Tracey Moffatt translates her love of storytelling by mixing humour and tragedy in Scarred for Life II (1999). This series of ten images is printed on thin off-white paper akin to scaled up pages from ‘Life’ magazine prominent in America in the 1960s. In contrast to most photo-essays in ‘Life’ magazine, Moffatt purposefully takes the small yet traumatic humiliations of daily life – the sniping and jibing at difference, the feelings of inadequacy, which may indeed scar us for life.
Moffatt used photolithography (which was the most common form of printing used in newspapers and magazines in the 19th and 20th centuries) to print the works in faded colours, adding to their ephemeral effect. Each suburban drama of familial slighting, coupling ordinariness with a dramatic tension in Scarred for Life II is at once horrifying as much as it is amusing because of its very mundanity. The viewer recognises similar events from their own past, or strange events that they have witnessed and not quite understood. Here again, Moffatt attempts to universalise the difficult search for identity – suggesting connections between the struggles of all marginalised groups.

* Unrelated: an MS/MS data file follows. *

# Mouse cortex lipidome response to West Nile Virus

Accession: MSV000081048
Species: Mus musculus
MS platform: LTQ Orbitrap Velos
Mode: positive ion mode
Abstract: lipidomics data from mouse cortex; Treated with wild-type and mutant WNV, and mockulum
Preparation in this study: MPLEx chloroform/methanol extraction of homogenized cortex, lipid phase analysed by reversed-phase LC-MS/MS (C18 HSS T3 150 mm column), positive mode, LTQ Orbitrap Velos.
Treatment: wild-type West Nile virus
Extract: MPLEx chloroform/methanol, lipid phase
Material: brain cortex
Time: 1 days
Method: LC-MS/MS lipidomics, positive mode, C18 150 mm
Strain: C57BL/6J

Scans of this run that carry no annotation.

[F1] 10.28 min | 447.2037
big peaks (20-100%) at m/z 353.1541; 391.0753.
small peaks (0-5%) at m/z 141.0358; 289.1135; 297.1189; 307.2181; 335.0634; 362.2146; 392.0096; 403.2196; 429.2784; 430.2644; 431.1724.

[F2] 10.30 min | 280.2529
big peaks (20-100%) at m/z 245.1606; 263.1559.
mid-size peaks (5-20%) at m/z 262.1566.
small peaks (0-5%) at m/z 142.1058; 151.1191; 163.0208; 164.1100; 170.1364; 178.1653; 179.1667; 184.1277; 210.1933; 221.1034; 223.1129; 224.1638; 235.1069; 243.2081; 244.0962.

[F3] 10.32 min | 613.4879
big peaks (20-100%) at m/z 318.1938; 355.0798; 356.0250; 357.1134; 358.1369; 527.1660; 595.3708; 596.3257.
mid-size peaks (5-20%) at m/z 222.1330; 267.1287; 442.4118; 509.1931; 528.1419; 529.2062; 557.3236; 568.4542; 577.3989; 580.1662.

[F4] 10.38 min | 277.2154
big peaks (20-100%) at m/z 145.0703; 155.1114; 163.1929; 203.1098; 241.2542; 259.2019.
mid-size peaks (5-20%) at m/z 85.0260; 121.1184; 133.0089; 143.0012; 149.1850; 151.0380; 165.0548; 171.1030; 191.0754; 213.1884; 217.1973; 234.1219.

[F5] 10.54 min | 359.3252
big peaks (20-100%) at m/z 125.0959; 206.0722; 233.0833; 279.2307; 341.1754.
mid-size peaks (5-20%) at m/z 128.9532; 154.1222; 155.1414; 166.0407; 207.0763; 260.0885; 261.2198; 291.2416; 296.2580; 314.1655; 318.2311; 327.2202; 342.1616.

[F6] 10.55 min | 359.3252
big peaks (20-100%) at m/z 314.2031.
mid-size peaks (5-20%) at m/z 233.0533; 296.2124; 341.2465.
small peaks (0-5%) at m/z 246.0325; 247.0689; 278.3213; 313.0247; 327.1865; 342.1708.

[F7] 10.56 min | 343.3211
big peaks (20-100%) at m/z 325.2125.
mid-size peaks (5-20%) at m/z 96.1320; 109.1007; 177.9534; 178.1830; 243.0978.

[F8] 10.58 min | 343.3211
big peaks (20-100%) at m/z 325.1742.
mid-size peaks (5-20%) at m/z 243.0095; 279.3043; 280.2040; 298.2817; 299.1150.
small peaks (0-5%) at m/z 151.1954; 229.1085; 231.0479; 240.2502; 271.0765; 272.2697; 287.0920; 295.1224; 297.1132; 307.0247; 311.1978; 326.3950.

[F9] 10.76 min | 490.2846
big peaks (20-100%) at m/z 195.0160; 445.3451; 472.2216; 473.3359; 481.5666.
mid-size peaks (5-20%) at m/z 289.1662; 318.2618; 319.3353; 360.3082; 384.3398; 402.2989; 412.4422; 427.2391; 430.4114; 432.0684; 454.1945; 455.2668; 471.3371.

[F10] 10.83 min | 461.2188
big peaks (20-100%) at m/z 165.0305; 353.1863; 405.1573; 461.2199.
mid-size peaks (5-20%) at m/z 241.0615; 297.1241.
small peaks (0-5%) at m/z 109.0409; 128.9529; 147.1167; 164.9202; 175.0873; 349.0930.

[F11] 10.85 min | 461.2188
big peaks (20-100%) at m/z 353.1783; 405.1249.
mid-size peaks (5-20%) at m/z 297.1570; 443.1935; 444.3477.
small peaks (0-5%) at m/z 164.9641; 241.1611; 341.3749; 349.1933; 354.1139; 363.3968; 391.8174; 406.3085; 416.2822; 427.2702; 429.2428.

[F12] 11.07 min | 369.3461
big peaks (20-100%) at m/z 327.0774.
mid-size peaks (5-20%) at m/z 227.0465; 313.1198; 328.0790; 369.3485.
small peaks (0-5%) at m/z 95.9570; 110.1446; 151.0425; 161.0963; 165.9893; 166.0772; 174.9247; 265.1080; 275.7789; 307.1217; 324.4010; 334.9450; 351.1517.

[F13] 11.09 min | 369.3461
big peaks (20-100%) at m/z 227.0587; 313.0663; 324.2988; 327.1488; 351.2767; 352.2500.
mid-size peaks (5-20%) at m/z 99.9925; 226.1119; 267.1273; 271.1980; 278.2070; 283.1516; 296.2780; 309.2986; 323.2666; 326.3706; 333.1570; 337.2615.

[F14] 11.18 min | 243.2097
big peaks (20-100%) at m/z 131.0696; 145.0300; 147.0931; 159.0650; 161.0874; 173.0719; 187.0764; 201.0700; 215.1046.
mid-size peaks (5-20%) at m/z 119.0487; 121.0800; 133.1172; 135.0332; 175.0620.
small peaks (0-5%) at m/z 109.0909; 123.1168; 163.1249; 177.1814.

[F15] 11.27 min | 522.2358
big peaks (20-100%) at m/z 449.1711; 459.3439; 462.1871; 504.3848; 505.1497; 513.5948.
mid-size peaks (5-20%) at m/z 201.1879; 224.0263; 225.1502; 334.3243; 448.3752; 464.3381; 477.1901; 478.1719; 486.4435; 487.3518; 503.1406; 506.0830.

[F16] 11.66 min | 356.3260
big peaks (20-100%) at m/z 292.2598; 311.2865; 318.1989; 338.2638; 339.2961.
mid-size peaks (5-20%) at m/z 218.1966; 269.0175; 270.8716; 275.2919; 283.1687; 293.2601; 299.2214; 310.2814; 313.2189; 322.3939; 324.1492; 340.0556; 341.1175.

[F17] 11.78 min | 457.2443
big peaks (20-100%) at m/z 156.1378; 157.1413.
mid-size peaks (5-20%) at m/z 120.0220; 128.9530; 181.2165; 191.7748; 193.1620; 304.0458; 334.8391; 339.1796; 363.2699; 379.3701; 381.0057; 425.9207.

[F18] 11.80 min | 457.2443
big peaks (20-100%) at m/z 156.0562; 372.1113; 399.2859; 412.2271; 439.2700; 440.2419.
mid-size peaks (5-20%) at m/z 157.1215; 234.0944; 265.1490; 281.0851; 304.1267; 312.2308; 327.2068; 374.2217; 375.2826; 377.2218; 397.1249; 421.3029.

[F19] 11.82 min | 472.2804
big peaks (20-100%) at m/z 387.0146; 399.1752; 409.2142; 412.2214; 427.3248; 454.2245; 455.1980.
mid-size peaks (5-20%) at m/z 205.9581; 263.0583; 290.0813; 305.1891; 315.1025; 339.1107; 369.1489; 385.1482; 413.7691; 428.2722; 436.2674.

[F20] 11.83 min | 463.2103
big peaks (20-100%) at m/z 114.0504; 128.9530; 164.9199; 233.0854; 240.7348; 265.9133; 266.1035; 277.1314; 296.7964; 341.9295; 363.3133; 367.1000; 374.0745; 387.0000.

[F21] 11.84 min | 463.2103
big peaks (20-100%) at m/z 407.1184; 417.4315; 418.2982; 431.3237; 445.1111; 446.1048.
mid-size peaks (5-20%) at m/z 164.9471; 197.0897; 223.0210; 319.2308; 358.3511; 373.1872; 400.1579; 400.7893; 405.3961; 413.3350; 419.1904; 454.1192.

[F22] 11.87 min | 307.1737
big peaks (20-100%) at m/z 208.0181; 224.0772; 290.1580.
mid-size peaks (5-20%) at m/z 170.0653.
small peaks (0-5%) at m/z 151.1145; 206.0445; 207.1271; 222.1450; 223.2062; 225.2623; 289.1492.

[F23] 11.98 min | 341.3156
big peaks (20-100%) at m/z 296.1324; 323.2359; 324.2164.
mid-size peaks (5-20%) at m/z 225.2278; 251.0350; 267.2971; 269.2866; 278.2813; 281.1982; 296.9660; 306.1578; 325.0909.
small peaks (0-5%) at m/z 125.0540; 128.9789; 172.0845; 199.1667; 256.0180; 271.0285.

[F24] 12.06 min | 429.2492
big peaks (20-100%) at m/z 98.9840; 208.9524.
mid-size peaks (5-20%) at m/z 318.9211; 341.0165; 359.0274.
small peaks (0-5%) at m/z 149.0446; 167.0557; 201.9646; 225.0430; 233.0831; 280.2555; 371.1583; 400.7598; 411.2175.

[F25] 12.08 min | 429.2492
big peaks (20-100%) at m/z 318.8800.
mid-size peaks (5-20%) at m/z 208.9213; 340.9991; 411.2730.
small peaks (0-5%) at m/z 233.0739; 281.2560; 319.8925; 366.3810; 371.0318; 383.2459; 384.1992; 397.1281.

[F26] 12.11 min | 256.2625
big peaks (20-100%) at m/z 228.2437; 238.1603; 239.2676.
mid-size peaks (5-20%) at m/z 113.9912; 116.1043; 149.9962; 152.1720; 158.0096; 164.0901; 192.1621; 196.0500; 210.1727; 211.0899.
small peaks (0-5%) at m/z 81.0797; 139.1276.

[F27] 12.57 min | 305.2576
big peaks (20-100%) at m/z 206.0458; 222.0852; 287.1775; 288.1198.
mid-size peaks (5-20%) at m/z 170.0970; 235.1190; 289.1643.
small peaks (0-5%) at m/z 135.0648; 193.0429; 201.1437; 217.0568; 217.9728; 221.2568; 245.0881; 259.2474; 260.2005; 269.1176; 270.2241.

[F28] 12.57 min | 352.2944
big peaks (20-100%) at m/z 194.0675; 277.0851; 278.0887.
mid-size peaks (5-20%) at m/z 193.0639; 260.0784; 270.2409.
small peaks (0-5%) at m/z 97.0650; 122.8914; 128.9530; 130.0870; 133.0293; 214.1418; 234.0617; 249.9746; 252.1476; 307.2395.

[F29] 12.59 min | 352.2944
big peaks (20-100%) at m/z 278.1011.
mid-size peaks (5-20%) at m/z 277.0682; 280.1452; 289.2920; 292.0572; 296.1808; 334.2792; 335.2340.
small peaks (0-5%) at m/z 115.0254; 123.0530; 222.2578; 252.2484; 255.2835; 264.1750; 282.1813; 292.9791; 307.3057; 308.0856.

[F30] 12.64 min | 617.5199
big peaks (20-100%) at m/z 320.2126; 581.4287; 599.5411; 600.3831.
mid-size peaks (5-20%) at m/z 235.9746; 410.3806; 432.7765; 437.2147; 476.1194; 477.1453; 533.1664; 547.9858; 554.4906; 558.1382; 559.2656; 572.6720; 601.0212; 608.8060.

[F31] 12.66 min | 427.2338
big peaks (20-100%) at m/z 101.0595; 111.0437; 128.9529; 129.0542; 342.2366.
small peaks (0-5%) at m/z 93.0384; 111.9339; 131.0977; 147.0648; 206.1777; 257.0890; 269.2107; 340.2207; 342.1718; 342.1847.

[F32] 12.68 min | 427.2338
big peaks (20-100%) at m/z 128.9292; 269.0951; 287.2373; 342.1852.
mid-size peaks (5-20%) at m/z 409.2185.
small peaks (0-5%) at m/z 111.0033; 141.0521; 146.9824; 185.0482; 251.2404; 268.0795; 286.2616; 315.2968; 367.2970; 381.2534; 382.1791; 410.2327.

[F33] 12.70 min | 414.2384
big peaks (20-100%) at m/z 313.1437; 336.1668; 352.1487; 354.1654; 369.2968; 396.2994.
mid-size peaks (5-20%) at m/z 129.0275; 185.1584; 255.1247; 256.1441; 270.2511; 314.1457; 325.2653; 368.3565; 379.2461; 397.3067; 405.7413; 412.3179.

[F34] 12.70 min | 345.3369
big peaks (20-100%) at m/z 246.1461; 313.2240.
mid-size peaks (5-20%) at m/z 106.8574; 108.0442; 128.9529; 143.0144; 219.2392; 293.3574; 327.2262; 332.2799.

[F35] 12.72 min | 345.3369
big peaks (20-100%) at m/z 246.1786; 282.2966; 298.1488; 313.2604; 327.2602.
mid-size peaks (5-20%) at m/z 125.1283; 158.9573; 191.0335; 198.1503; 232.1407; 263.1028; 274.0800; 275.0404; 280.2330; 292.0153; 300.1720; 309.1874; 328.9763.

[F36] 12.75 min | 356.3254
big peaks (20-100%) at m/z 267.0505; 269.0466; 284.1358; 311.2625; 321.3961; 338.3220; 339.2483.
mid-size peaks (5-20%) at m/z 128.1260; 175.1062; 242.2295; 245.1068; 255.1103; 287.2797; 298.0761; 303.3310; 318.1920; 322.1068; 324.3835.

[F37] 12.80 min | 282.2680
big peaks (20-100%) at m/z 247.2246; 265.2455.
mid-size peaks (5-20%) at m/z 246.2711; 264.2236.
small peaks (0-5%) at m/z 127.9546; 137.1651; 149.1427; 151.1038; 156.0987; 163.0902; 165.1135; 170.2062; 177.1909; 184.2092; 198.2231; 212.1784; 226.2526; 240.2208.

Scissor cut, 1980 (1999) is the only work in Scarred for Life II that is shot from above – the point of view of the parent. Here, the absolute nature of the punishment seems to far outweigh whatever the crime might have been. Scarred for Life is unusual in Moffatt’s oeuvre because of the captions. While the words are compelling, they don’t explain the images, indeed they tend to add to their enigmatic nature as though more information is a further dead end. This works directly against the received notion of photographic captioning as necessarily directing understanding. In Scarred for Life the intricate webs of thought, action, word and image capturing the chasm of ongoing trauma are presented. Moffatt has said that this series may be a continuing project as ‘everyone has a tragic tale to tell.’
View full series of Scarred For Life II, 1999